The style of Iaido I practice is called Musō Jikiden Eishin-Ryū Iaido, hereinafter referred to as MJER Iai. MJER Iai is a globally practised school of Iaido. Some refer to it simply as Eishin-Ryū, but Eishin-Ryū refers to a specific set of kata that is only a piece of the whole picture.
Within MJER Iai, there are several kata sets as follows:
- Zenkenren Iai (ZKR) a.k.a. Setei Iai
- Omori Ryū
- Eishin Ryū
- Oku Iai, Seated Set
- Oku Iai, Standing Set
Along with the kata sets, partner drills, where the application of the katas to a controlled sparring situation, are practised.
I enjoy the partner drills. At my dojo, we do them on the first Sunday of each month. The partner drills are where one can get a feel for how one might combine techniques from other arts with Iaido for those times where you are too close to draw your sword or simply to maintain control over your opponent.
Because I am petite, sometimes I have to do techniques different when it comes to partner practise. While doing kata, we make the assumption that our opponent is the same size as we are. When you’re 4’10 and some change and about 115 lbs, it’s rare your partner will be the same size in actuality. Partner drills allow us to do a little application with our theory and adjust for discrepancies. You also experience things like people unintentionally hitting your hands with their tsuba (sword guard) or you hitting them in the head with your bokuto (wooden practise sword).
With partner drills, we have to learn both attacker and defender sides of the kata, so we learn the katas twice.
Something to note: My dojo practises MJER Iai like many others, but that does not mean everything we do is exactly the same as another MJER Iai dojo. For example, our sensei may have a preference for the exact location of where to tie the sageo (sword scabbard cord) to the hakama (pants) that is different than the sensei from another dojo.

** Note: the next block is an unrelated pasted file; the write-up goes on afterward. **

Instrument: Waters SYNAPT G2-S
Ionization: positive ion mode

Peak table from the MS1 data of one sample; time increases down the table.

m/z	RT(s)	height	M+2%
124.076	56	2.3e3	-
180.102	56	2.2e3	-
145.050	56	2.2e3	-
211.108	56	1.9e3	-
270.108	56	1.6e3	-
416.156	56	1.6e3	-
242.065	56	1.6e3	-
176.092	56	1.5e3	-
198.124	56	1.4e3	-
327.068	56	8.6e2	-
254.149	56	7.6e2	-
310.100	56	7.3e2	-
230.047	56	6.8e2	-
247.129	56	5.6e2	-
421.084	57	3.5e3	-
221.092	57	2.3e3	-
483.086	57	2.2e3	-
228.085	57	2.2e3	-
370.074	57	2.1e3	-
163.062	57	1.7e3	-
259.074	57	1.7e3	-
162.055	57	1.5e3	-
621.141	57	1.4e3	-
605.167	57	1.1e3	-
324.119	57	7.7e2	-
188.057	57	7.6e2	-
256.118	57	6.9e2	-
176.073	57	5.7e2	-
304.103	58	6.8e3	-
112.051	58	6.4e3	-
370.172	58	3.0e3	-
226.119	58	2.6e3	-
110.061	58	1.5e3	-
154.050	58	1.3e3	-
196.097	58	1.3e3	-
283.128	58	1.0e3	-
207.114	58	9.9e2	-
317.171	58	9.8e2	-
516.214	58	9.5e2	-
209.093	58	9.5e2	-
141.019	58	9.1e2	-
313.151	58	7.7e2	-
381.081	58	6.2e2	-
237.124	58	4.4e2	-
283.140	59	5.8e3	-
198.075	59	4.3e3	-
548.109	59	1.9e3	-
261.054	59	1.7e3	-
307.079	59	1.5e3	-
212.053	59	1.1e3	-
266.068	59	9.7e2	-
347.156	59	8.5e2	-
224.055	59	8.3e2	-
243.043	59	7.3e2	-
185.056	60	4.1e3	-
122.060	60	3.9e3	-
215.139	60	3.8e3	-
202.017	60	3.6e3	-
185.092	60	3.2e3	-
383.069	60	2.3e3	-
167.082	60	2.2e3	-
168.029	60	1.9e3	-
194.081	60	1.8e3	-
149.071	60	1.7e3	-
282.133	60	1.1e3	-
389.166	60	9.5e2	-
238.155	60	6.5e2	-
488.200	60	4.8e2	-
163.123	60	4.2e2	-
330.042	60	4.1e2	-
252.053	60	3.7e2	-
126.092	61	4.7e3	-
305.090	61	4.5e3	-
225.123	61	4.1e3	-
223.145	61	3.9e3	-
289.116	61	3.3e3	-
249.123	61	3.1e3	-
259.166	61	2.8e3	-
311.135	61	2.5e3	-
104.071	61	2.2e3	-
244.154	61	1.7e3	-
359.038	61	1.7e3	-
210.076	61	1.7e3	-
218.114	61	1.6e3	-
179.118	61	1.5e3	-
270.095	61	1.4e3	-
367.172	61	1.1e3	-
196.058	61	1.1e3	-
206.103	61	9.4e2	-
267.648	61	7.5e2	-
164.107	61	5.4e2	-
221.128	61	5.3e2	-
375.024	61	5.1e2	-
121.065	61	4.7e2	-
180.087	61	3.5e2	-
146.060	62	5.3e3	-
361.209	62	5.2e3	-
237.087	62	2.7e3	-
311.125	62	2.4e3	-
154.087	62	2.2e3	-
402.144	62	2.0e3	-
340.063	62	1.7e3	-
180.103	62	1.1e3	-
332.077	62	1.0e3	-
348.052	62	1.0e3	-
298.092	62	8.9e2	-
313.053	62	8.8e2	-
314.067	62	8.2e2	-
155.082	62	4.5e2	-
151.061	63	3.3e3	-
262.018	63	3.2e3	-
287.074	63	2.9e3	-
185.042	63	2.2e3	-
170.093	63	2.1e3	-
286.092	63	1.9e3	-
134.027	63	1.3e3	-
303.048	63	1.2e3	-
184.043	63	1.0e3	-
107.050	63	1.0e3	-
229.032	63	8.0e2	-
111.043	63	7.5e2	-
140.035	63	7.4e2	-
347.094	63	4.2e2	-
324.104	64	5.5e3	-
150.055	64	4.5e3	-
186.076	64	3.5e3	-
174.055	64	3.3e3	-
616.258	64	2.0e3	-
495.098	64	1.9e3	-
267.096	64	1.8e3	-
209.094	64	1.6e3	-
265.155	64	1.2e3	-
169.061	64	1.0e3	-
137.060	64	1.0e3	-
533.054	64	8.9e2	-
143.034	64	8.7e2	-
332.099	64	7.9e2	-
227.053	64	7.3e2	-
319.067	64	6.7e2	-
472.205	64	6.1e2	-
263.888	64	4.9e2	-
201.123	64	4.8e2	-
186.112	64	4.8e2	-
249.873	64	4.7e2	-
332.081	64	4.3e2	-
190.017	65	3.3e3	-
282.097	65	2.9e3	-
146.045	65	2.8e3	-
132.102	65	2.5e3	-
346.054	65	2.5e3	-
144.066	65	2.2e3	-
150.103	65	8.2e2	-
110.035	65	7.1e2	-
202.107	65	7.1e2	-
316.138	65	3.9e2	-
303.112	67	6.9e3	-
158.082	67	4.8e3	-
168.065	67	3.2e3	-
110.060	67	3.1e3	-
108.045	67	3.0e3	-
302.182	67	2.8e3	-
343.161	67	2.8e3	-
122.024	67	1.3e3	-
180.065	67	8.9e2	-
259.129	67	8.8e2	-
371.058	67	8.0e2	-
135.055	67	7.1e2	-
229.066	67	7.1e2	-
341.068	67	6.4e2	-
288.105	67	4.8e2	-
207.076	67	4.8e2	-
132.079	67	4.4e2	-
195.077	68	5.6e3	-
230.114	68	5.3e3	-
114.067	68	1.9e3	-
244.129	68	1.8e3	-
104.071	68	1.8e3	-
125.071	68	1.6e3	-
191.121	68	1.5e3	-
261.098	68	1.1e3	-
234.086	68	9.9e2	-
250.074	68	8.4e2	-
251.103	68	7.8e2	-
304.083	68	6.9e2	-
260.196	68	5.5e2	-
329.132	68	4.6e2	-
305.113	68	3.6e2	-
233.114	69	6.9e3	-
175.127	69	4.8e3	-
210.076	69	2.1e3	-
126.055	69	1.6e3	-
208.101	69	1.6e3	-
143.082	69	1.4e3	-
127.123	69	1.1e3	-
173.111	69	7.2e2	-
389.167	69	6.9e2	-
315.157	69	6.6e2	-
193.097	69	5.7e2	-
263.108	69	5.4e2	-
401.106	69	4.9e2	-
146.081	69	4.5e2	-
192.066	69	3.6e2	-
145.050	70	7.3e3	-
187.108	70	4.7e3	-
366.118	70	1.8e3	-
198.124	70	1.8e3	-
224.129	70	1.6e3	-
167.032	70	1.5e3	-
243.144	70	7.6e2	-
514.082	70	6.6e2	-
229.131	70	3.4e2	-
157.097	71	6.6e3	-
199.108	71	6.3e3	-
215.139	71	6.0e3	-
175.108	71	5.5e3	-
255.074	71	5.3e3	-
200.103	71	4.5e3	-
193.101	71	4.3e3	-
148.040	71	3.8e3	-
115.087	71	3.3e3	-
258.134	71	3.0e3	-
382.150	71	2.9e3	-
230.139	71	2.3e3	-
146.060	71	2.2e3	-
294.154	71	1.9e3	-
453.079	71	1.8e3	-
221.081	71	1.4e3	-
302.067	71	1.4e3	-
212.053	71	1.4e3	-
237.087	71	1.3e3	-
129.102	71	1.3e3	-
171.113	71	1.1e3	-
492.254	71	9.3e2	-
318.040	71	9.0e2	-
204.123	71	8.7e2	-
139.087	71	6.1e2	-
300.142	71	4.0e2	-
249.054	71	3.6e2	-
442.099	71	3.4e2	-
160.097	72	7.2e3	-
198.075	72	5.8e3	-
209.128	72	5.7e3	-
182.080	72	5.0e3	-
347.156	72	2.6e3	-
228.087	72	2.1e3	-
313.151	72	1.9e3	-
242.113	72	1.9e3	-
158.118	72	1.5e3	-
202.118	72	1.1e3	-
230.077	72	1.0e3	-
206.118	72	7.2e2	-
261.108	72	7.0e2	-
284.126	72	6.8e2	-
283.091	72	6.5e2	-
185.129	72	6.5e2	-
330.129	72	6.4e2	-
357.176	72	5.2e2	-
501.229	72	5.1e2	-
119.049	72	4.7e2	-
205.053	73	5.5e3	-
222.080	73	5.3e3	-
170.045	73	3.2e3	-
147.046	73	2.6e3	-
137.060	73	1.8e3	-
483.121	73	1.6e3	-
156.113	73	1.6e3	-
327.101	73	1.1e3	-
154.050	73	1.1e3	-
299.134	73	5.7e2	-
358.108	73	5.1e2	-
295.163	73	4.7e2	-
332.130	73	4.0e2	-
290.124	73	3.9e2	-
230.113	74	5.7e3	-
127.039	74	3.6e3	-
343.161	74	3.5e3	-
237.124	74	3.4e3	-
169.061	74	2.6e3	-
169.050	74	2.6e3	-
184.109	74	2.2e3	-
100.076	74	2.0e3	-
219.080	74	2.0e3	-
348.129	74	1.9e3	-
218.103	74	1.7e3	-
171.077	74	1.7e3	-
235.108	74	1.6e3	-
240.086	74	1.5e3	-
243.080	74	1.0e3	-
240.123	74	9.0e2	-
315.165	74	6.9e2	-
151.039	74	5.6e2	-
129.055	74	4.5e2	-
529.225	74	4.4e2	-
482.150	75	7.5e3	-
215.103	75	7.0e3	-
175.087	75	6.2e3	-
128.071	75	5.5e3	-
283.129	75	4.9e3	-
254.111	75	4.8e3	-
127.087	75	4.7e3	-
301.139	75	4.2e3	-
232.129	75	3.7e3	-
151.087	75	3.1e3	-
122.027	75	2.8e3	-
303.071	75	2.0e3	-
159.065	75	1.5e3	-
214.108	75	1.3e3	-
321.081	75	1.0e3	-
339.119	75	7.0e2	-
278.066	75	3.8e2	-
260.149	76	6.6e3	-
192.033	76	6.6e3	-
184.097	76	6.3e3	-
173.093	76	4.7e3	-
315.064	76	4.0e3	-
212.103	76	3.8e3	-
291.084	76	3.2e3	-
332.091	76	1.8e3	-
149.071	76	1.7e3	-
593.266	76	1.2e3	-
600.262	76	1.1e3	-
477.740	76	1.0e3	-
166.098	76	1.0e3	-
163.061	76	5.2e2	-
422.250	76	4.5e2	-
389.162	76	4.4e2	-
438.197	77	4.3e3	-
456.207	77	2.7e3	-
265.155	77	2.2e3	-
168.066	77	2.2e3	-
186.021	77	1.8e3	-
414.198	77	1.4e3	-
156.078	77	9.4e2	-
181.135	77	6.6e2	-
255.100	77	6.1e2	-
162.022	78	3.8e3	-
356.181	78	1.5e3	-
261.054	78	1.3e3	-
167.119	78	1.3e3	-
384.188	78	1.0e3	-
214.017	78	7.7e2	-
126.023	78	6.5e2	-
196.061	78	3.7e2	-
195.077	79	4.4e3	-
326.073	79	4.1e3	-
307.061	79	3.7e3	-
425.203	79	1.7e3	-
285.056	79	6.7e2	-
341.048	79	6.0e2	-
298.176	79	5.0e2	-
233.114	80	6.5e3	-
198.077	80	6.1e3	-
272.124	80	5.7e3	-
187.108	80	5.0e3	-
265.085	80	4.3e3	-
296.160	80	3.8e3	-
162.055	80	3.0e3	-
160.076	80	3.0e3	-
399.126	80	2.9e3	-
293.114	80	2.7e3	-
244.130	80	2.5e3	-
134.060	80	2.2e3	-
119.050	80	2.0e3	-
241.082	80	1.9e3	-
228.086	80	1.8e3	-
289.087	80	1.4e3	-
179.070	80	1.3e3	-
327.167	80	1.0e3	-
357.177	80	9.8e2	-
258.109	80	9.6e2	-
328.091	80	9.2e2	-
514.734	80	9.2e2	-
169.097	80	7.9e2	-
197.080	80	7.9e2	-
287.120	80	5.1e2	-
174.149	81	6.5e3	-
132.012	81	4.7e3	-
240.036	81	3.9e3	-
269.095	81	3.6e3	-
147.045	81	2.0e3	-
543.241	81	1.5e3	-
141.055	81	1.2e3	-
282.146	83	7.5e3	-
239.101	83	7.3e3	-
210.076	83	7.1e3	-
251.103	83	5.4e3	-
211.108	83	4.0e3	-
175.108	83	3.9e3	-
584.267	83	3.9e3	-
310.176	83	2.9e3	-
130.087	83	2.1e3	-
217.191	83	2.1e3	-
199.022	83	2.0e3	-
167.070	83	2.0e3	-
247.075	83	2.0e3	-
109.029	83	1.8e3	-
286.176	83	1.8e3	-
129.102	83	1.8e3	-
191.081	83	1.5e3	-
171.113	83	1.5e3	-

Grading is mainly performed on the ZKR set of kata because they are standardized. For 2-Dan and above, non-ZKR kata are added, but it’s not like karate where you perform every kata you have ever learned each time you grade. Sometimes you get to choose which kata and other times, the judges choose. The judges often travel from Japan and with hundreds of students to grade there wouldn’t be enough time for that. More on grading can be found on the Canadian Kendo Federation site here: http://www.kendo-canada.com/CKF%20Grading%20info.html
The katas within the sets often change slightly as the governing body constantly reviews how well the technique works, whether or not it makes sense, if it looks aesthetically pleasing, and whether or not it fits with the rest of the set.
Your rank is not indicated by your obi colour in this art and the ranking structure is different. Currently, I am called a ‘No Kyu’ or ‘No Rank’. I have not graded yet. I probably should have at the seminar in Guelph, but I did not feel I was good enough as I couldn’t remember how to perform any kata beyond Ipponme Mae, or tie my hakama properly, or perform the etiquette. I will grade in December and hopefully become an ‘Ikkyu’ or ‘1-Kyu’. After Ikkyu comes ‘Kyu’ or ‘1-Dan’ or Shodan. There are waiting periods in between each level of black, so while it is quick to get to a first black belt compared to other arts, you won’t be eligible to grade again for a while.
As per the Canadian Kendo Federation site the waiting periods are as follows: “Between 1-Kyu and 1-Dan is 6 months. Between 7-Dan and 8-Dan is 10 years. For all other ranks you must train for the same number of years as your current rank. (i.e. To grade for 2-Dan requires 1 year, 4-Dan requires 3 years, etc…”
To learn more about how long it takes between levels, check out the Canadian Kendo Federation site here: http://www.kendo-canada.com/iaido/grading.html
When you do grade, you have no guarantee that you will pass, so you need to work for it otherwise beyond the feelings that go with not passing, you’ve also paid grading fees and not been successful.
Special thanks to Jarvie Senpai for helping me with this post!
– Roy Iaidoka